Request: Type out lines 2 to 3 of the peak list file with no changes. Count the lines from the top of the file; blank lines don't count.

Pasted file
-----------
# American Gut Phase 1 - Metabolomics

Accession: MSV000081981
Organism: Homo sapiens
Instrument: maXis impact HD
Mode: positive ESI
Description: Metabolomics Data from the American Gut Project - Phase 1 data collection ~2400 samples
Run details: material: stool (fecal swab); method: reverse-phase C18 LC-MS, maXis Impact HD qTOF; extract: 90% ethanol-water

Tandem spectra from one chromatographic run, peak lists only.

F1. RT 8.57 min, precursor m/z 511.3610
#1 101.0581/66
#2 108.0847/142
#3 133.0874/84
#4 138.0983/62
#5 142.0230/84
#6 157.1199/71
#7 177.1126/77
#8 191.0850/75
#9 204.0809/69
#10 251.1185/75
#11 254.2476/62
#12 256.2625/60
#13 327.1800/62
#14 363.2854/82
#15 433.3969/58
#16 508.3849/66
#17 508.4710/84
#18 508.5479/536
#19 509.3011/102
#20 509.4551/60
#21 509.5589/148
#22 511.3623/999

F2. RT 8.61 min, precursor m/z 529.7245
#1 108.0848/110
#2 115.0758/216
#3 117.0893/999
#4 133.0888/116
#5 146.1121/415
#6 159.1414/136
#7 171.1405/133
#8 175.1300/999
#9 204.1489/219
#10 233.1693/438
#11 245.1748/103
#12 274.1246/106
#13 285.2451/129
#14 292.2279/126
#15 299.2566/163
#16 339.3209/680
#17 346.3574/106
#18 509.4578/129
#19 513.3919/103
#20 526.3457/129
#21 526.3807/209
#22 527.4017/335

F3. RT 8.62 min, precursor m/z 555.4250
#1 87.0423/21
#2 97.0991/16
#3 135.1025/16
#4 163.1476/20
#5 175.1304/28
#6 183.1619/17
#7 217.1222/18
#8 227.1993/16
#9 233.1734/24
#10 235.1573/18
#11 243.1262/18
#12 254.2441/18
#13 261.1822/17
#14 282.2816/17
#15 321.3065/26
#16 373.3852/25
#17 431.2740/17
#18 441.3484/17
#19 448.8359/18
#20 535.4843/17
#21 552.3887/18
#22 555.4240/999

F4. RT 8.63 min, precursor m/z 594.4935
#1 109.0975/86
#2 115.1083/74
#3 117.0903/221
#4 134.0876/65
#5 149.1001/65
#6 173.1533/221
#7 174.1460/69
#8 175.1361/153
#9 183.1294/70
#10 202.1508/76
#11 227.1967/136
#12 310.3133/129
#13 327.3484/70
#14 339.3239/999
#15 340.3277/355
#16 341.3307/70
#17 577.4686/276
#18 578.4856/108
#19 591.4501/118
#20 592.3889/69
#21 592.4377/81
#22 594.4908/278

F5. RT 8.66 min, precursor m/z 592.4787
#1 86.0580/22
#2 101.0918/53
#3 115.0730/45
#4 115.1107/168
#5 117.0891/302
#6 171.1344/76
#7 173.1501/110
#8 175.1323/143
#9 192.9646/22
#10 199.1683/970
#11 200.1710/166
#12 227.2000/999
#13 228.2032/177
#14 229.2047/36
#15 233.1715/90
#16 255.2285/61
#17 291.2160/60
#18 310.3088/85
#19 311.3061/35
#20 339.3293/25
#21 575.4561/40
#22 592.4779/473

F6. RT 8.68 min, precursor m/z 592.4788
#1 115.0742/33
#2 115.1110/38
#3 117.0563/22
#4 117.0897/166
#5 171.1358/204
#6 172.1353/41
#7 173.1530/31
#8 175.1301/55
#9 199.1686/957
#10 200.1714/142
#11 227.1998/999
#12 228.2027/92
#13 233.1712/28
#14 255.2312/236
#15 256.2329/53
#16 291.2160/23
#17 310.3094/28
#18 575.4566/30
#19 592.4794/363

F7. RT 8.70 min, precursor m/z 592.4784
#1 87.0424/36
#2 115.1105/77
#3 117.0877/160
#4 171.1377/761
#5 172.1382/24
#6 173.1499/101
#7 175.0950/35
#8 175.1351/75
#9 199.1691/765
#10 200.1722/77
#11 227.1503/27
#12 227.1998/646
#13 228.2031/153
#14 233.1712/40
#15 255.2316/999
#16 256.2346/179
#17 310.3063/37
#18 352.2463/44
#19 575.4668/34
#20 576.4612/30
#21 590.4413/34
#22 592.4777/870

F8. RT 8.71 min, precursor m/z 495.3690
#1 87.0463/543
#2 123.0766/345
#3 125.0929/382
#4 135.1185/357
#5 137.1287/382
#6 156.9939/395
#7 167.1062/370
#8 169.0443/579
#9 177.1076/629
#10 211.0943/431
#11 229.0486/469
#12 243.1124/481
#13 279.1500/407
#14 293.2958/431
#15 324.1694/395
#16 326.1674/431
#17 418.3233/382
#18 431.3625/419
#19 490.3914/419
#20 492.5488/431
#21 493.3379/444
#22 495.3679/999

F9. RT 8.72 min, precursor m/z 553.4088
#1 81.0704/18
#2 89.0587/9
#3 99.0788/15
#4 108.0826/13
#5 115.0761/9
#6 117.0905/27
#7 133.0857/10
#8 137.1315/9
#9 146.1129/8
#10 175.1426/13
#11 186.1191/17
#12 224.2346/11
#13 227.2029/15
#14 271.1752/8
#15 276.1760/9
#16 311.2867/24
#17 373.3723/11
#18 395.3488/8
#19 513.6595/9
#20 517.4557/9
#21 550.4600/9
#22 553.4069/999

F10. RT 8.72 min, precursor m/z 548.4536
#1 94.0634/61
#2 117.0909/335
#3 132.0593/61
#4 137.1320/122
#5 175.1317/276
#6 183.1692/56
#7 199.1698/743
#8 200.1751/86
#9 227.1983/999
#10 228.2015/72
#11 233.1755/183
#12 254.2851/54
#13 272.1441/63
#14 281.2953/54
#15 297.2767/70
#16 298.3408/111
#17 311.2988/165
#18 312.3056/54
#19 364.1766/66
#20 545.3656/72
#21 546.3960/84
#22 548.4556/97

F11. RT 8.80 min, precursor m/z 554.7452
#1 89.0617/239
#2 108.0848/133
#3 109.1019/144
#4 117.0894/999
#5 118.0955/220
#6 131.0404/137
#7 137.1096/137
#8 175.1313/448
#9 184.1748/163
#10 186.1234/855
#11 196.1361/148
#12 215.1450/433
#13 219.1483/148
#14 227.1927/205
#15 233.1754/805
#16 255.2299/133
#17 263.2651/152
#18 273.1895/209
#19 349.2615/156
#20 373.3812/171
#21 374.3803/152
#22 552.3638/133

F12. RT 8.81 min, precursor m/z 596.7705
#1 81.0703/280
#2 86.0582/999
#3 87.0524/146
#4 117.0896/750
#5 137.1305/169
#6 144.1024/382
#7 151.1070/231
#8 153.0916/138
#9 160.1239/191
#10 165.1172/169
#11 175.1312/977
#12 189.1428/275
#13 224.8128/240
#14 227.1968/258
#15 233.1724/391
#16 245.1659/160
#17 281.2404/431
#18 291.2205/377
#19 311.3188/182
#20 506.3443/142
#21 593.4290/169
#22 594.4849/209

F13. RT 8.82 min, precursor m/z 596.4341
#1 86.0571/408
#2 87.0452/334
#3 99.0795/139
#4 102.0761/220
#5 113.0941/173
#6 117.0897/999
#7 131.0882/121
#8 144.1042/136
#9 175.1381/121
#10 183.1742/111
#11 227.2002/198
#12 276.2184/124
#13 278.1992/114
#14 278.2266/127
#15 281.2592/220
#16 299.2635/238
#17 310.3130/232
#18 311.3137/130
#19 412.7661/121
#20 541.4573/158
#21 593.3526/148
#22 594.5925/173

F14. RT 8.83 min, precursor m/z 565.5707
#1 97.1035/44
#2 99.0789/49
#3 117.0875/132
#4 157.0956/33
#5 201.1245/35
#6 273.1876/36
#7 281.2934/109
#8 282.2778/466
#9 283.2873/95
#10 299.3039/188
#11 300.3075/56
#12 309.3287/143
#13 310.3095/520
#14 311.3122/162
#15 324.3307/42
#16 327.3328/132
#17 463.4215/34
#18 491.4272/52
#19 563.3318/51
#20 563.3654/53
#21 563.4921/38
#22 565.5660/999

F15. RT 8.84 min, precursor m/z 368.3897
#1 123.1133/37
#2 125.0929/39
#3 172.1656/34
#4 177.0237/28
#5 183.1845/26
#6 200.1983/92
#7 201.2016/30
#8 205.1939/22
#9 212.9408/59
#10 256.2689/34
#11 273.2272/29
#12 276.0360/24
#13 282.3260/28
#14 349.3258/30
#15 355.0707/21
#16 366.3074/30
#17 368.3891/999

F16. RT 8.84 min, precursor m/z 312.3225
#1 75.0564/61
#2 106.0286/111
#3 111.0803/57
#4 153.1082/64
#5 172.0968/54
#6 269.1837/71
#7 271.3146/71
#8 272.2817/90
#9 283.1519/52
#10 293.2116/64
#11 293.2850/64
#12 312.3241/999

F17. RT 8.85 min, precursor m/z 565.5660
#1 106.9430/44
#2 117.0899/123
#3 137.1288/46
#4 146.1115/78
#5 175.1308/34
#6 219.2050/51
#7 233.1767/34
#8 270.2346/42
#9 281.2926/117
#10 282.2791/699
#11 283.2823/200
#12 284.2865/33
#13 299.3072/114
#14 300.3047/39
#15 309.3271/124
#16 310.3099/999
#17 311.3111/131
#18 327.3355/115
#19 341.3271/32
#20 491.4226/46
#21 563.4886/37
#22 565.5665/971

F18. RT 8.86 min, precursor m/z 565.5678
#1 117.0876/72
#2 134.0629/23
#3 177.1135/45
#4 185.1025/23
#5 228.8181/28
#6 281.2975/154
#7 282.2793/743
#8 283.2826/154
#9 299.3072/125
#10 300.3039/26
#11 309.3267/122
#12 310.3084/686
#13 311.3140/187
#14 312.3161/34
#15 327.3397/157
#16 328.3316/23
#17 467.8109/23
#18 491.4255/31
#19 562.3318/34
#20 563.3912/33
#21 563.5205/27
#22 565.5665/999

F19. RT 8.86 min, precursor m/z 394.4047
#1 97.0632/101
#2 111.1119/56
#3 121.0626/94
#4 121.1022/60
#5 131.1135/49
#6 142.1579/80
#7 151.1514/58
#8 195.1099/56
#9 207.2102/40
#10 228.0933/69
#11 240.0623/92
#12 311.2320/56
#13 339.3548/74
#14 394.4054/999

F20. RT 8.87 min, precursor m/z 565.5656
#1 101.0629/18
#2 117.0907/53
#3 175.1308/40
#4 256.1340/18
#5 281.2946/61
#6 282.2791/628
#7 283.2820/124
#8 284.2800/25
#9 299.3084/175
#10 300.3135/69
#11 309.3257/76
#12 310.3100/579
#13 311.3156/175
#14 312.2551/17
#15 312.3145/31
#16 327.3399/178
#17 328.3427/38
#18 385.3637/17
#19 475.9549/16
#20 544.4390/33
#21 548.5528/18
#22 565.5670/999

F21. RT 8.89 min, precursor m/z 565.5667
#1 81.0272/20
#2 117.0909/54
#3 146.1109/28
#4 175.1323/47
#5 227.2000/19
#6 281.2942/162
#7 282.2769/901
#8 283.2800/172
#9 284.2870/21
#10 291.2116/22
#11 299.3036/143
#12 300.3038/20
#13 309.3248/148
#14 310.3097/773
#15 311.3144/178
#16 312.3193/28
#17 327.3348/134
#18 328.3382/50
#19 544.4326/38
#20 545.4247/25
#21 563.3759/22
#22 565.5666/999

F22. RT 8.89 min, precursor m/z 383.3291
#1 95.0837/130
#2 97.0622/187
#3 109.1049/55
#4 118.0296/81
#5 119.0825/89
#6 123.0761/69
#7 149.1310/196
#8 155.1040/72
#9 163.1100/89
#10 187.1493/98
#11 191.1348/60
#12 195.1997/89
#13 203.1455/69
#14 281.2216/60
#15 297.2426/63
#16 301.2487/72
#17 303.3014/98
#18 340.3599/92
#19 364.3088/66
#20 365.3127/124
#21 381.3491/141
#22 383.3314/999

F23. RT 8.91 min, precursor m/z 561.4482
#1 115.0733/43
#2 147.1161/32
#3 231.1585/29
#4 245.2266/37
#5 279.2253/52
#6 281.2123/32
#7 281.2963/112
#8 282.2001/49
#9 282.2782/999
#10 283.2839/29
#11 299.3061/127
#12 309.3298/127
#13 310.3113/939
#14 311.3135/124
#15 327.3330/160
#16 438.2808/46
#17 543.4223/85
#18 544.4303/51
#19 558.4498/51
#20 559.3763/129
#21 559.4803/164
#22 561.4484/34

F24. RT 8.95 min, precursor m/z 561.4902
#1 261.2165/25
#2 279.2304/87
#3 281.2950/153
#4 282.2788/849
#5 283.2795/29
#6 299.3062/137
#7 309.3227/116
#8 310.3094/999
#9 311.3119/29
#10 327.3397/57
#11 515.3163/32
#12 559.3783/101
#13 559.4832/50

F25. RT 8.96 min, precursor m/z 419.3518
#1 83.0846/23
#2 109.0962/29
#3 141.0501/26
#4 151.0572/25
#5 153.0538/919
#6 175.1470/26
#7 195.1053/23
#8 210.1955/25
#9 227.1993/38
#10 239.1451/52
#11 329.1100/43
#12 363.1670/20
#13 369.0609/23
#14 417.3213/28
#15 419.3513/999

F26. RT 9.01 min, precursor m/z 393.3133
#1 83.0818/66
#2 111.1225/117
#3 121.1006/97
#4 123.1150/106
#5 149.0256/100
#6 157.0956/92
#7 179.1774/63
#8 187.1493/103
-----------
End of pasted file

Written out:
Accession: MSV000081981
Organism: Homo sapiens